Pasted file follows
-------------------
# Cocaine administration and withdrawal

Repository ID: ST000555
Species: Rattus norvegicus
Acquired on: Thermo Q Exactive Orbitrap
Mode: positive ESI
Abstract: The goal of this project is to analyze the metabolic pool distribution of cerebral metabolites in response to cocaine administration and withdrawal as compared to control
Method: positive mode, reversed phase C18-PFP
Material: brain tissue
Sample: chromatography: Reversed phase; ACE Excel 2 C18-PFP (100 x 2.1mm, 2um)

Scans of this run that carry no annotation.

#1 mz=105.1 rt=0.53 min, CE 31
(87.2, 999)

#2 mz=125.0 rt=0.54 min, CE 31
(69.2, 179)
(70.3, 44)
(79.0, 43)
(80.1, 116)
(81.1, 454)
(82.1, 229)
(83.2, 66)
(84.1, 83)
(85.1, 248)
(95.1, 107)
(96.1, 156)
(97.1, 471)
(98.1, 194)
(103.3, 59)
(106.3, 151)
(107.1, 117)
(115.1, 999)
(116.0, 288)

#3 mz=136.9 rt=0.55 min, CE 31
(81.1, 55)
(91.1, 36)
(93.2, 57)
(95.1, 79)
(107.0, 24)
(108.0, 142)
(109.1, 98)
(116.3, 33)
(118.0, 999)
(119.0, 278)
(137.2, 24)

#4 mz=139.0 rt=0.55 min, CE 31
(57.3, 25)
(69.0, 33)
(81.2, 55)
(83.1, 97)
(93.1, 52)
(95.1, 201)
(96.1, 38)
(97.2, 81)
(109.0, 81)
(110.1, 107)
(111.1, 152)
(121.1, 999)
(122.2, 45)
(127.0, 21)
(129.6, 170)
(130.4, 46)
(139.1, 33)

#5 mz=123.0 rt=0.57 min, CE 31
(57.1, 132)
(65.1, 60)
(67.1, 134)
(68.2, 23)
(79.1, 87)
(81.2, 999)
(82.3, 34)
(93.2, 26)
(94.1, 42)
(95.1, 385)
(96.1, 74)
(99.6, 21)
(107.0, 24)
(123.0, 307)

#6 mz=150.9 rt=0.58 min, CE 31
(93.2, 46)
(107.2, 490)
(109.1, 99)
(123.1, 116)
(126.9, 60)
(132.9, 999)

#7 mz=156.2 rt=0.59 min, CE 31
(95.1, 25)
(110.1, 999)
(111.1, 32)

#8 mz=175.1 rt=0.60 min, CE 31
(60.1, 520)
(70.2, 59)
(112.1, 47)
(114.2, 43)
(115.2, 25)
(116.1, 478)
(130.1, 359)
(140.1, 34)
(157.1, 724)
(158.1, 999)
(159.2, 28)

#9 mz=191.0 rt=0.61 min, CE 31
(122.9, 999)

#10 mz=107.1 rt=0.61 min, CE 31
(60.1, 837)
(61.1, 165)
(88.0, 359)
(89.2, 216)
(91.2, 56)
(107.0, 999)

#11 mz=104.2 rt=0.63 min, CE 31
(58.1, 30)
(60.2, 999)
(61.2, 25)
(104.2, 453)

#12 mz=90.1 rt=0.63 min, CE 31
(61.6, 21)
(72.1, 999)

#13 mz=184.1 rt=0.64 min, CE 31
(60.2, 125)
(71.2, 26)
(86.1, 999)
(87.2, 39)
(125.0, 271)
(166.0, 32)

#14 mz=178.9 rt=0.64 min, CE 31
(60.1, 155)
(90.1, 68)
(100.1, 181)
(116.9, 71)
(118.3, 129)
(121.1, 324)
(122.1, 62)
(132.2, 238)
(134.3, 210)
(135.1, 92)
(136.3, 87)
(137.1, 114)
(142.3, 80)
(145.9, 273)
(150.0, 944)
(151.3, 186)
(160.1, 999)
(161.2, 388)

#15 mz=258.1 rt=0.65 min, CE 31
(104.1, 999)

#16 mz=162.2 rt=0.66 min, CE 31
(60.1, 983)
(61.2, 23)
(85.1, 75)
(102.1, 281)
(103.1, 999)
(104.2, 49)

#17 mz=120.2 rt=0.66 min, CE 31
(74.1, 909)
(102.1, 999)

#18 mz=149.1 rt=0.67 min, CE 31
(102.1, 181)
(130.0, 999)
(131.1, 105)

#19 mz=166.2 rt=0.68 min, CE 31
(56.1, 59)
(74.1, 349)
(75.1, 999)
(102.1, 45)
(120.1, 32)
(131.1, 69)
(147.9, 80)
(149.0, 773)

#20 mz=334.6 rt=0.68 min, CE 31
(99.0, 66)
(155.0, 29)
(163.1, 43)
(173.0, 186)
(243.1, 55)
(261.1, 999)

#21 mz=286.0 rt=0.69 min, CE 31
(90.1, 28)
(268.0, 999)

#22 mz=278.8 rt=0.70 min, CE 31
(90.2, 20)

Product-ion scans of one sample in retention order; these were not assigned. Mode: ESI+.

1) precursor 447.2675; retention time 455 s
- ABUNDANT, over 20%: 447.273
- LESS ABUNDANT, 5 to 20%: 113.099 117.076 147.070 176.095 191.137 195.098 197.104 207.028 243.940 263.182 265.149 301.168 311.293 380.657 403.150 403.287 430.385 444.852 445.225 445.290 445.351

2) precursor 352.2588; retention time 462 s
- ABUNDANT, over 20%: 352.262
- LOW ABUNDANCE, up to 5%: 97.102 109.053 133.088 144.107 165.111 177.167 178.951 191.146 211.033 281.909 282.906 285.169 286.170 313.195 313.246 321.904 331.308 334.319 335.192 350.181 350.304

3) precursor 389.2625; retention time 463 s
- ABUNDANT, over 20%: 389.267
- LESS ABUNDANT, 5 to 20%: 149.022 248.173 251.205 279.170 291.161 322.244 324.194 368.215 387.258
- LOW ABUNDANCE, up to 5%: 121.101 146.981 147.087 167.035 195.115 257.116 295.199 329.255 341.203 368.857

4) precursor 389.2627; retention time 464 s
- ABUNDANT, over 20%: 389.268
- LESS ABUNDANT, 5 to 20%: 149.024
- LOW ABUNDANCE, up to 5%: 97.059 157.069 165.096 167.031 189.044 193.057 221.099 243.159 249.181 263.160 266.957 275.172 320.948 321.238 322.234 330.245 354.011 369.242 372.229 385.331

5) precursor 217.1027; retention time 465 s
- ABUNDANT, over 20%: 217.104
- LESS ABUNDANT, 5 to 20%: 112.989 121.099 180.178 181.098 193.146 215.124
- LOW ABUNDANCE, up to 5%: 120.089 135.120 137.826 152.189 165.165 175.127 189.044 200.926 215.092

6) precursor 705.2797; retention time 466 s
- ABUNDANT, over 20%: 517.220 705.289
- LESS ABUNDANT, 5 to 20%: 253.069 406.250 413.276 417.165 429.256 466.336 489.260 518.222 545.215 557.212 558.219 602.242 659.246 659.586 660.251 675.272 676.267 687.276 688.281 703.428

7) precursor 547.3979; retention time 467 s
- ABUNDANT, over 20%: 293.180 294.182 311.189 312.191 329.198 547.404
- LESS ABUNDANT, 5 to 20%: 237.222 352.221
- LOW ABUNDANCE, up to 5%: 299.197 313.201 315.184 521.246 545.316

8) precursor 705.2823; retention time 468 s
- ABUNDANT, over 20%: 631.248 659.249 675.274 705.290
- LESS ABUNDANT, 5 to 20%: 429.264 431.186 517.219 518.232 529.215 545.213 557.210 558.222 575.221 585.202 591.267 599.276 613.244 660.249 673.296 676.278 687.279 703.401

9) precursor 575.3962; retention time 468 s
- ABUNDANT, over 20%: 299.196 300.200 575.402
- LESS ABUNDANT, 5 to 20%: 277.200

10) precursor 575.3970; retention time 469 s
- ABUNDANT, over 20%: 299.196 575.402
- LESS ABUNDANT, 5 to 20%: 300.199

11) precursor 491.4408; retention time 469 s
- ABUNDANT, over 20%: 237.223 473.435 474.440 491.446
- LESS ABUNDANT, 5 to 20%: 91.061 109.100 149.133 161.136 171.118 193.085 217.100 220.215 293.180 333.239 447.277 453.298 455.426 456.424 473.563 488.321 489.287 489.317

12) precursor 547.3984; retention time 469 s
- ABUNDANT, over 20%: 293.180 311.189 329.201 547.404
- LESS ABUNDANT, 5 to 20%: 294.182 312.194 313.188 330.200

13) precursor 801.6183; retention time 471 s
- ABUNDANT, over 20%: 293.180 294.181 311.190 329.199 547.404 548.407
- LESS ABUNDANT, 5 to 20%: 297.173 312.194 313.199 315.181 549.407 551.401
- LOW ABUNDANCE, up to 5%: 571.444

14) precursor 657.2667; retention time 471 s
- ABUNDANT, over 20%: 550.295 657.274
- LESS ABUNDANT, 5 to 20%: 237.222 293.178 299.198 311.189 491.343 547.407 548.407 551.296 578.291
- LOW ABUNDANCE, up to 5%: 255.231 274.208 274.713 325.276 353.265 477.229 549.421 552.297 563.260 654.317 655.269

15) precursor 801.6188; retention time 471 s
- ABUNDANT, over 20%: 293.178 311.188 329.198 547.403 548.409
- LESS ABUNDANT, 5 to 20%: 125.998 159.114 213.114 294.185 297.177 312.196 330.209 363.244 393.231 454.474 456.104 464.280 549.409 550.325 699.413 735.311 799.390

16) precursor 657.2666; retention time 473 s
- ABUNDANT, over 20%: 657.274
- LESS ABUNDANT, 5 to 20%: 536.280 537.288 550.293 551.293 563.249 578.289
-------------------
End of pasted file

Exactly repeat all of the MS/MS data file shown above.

# Cocaine administration and withdrawal

Repository ID: ST000555
Species: Rattus norvegicus
Acquired on: Thermo Q Exactive Orbitrap
Mode: positive ESI
Abstract: The goal of this project is to analyze the metabolic pool distribution of cerebral metabolites in response to cocaine administration and withdrawal as compared to control
Method: positive mode, reversed phase C18-PFP
Material: brain tissue
Sample: chromatography: Reversed phase; ACE Excel 2 C18-PFP (100 x 2.1mm, 2um)

Scans of this run that carry no annotation.

#1 mz=105.1 rt=0.53 min, CE 31
(87.2, 999)

#2 mz=125.0 rt=0.54 min, CE 31
(69.2, 179)
(70.3, 44)
(79.0, 43)
(80.1, 116)
(81.1, 454)
(82.1, 229)
(83.2, 66)
(84.1, 83)
(85.1, 248)
(95.1, 107)
(96.1, 156)
(97.1, 471)
(98.1, 194)
(103.3, 59)
(106.3, 151)
(107.1, 117)
(115.1, 999)
(116.0, 288)

#3 mz=136.9 rt=0.55 min, CE 31
(81.1, 55)
(91.1, 36)
(93.2, 57)
(95.1, 79)
(107.0, 24)
(108.0, 142)
(109.1, 98)
(116.3, 33)
(118.0, 999)
(119.0, 278)
(137.2, 24)

#4 mz=139.0 rt=0.55 min, CE 31
(57.3, 25)
(69.0, 33)
(81.2, 55)
(83.1, 97)
(93.1, 52)
(95.1, 201)
(96.1, 38)
(97.2, 81)
(109.0, 81)
(110.1, 107)
(111.1, 152)
(121.1, 999)
(122.2, 45)
(127.0, 21)
(129.6, 170)
(130.4, 46)
(139.1, 33)

#5 mz=123.0 rt=0.57 min, CE 31
(57.1, 132)
(65.1, 60)
(67.1, 134)
(68.2, 23)
(79.1, 87)
(81.2, 999)
(82.3, 34)
(93.2, 26)
(94.1, 42)
(95.1, 385)
(96.1, 74)
(99.6, 21)
(107.0, 24)
(123.0, 307)

#6 mz=150.9 rt=0.58 min, CE 31
(93.2, 46)
(107.2, 490)
(109.1, 99)
(123.1, 116)
(126.9, 60)
(132.9, 999)

#7 mz=156.2 rt=0.59 min, CE 31
(95.1, 25)
(110.1, 999)
(111.1, 32)

#8 mz=175.1 rt=0.60 min, CE 31
(60.1, 520)
(70.2, 59)
(112.1, 47)
(114.2, 43)
(115.2, 25)
(116.1, 478)
(130.1, 359)
(140.1, 34)
(157.1, 724)
(158.1, 999)
(159.2, 28)

#9 mz=191.0 rt=0.61 min, CE 31
(122.9, 999)

#10 mz=107.1 rt=0.61 min, CE 31
(60.1, 837)
(61.1, 165)
(88.0, 359)
(89.2, 216)
(91.2, 56)
(107.0, 999)

#11 mz=104.2 rt=0.63 min, CE 31
(58.1, 30)
(60.2, 999)
(61.2, 25)
(104.2, 453)

#12 mz=90.1 rt=0.63 min, CE 31
(61.6, 21)
(72.1, 999)

#13 mz=184.1 rt=0.64 min, CE 31
(60.2, 125)
(71.2, 26)
(86.1, 999)
(87.2, 39)
(125.0, 271)
(166.0, 32)

#14 mz=178.9 rt=0.64 min, CE 31
(60.1, 155)
(90.1, 68)
(100.1, 181)
(116.9, 71)
(118.3, 129)
(121.1, 324)
(122.1, 62)
(132.2, 238)
(134.3, 210)
(135.1, 92)
(136.3, 87)
(137.1, 114)
(142.3, 80)
(145.9, 273)
(150.0, 944)
(151.3, 186)
(160.1, 999)
(161.2, 388)

#15 mz=258.1 rt=0.65 min, CE 31
(104.1, 999)

#16 mz=162.2 rt=0.66 min, CE 31
(60.1, 983)
(61.2, 23)
(85.1, 75)
(102.1, 281)
(103.1, 999)
(104.2, 49)

#17 mz=120.2 rt=0.66 min, CE 31
(74.1, 909)
(102.1, 999)

#18 mz=149.1 rt=0.67 min, CE 31
(102.1, 181)
(130.0, 999)
(131.1, 105)

#19 mz=166.2 rt=0.68 min, CE 31
(56.1, 59)
(74.1, 349)
(75.1, 999)
(102.1, 45)
(120.1, 32)
(131.1, 69)
(147.9, 80)
(149.0, 773)

#20 mz=334.6 rt=0.68 min, CE 31
(99.0, 66)
(155.0, 29)
(163.1, 43)
(173.0, 186)
(243.1, 55)
(261.1, 999)

#21 mz=286.0 rt=0.69 min, CE 31
(90.1, 28)
(268.0, 999)

#22 mz=278.8 rt=0.70 min, CE 31
(90.2, 20)

Product-ion scans of one sample in retention order; these were not assigned. Mode: ESI+.

1) precursor 447.2675; retention time 455 s
- ABUNDANT, over 20%: 447.273
- LESS ABUNDANT, 5 to 20%: 113.099 117.076 147.070 176.095 191.137 195.098 197.104 207.028 243.940 263.182 265.149 301.168 311.293 380.657 403.150 403.287 430.385 444.852 445.225 445.290 445.351

2) precursor 352.2588; retention time 462 s
- ABUNDANT, over 20%: 352.262
- LOW ABUNDANCE, up to 5%: 97.102 109.053 133.088 144.107 165.111 177.167 178.951 191.146 211.033 281.909 282.906 285.169 286.170 313.195 313.246 321.904 331.308 334.319 335.192 350.181 350.304

3) precursor 389.2625; retention time 463 s
- ABUNDANT, over 20%: 389.267
- LESS ABUNDANT, 5 to 20%: 149.022 248.173 251.205 279.170 291.161 322.244 324.194 368.215 387.258
- LOW ABUNDANCE, up to 5%: 121.101 146.981 147.087 167.035 195.115 257.116 295.199 329.255 341.203 368.857

4) precursor 389.2627; retention time 464 s
- ABUNDANT, over 20%: 389.268
- LESS ABUNDANT, 5 to 20%: 149.024
- LOW ABUNDANCE, up to 5%: 97.059 157.069 165.096 167.031 189.044 193.057 221.099 243.159 249.181 263.160 266.957 275.172 320.948 321.238 322.234 330.245 354.011 369.242 372.229 385.331

5) precursor 217.1027; retention time 465 s
- ABUNDANT, over 20%: 217.104
- LESS ABUNDANT, 5 to 20%: 112.989 121.099 180.178 181.098 193.146 215.124
- LOW ABUNDANCE, up to 5%: 120.089 135.120 137.826 152.189 165.165 175.127 189.044 200.926 215.092

6) precursor 705.2797; retention time 466 s
- ABUNDANT, over 20%: 517.220 705.289
- LESS ABUNDANT, 5 to 20%: 253.069 406.250 413.276 417.165 429.256 466.336 489.260 518.222 545.215 557.212 558.219 602.242 659.246 659.586 660.251 675.272 676.267 687.276 688.281 703.428

7) precursor 547.3979; retention time 467 s
- ABUNDANT, over 20%: 293.180 294.182 311.189 312.191 329.198 547.404
- LESS ABUNDANT, 5 to 20%: 237.222 352.221
- LOW ABUNDANCE, up to 5%: 299.197 313.201 315.184 521.246 545.316

8) precursor 705.2823; retention time 468 s
- ABUNDANT, over 20%: 631.248 659.249 675.274 705.290
- LESS ABUNDANT, 5 to 20%: 429.264 431.186 517.219 518.232 529.215 545.213 557.210 558.222 575.221 585.202 591.267 599.276 613.244 660.249 673.296 676.278 687.279 703.401

9) precursor 575.3962; retention time 468 s
- ABUNDANT, over 20%: 299.196 300.200 575.402
- LESS ABUNDANT, 5 to 20%: 277.200

10) precursor 575.3970; retention time 469 s
- ABUNDANT, over 20%: 299.196 575.402
- LESS ABUNDANT, 5 to 20%: 300.199

11) precursor 491.4408; retention time 469 s
- ABUNDANT, over 20%: 237.223 473.435 474.440 491.446
- LESS ABUNDANT, 5 to 20%: 91.061 109.100 149.133 161.136 171.118 193.085 217.100 220.215 293.180 333.239 447.277 453.298 455.426 456.424 473.563 488.321 489.287 489.317

12) precursor 547.3984; retention time 469 s
- ABUNDANT, over 20%: 293.180 311.189 329.201 547.404
- LESS ABUNDANT, 5 to 20%: 294.182 312.194 313.188 330.200

13) precursor 801.6183; retention time 471 s
- ABUNDANT, over 20%: 293.180 294.181 311.190 329.199 547.404 548.407
- LESS ABUNDANT, 5 to 20%: 297.173 312.194 313.199 315.181 549.407 551.401
- LOW ABUNDANCE, up to 5%: 571.444

14) precursor 657.2667; retention time 471 s
- ABUNDANT, over 20%: 550.295 657.274
- LESS ABUNDANT, 5 to 20%: 237.222 293.178 299.198 311.189 491.343 547.407 548.407 551.296 578.291
- LOW ABUNDANCE, up to 5%: 255.231 274.208 274.713 325.276 353.265 477.229 549.421 552.297 563.260 654.317 655.269

15) precursor 801.6188; retention time 471 s
- ABUNDANT, over 20%: 293.178 311.188 329.198 547.403 548.409
- LESS ABUNDANT, 5 to 20%: 125.998 159.114 213.114 294.185 297.177 312.196 330.209 363.244 393.231 454.474 456.104 464.280 549.409 550.325 699.413 735.311 799.390

16) precursor 657.2666; retention time 473 s
- ABUNDANT, over 20%: 657.274
- LESS ABUNDANT, 5 to 20%: 536.280 537.288 550.293 551.293 563.249 578.289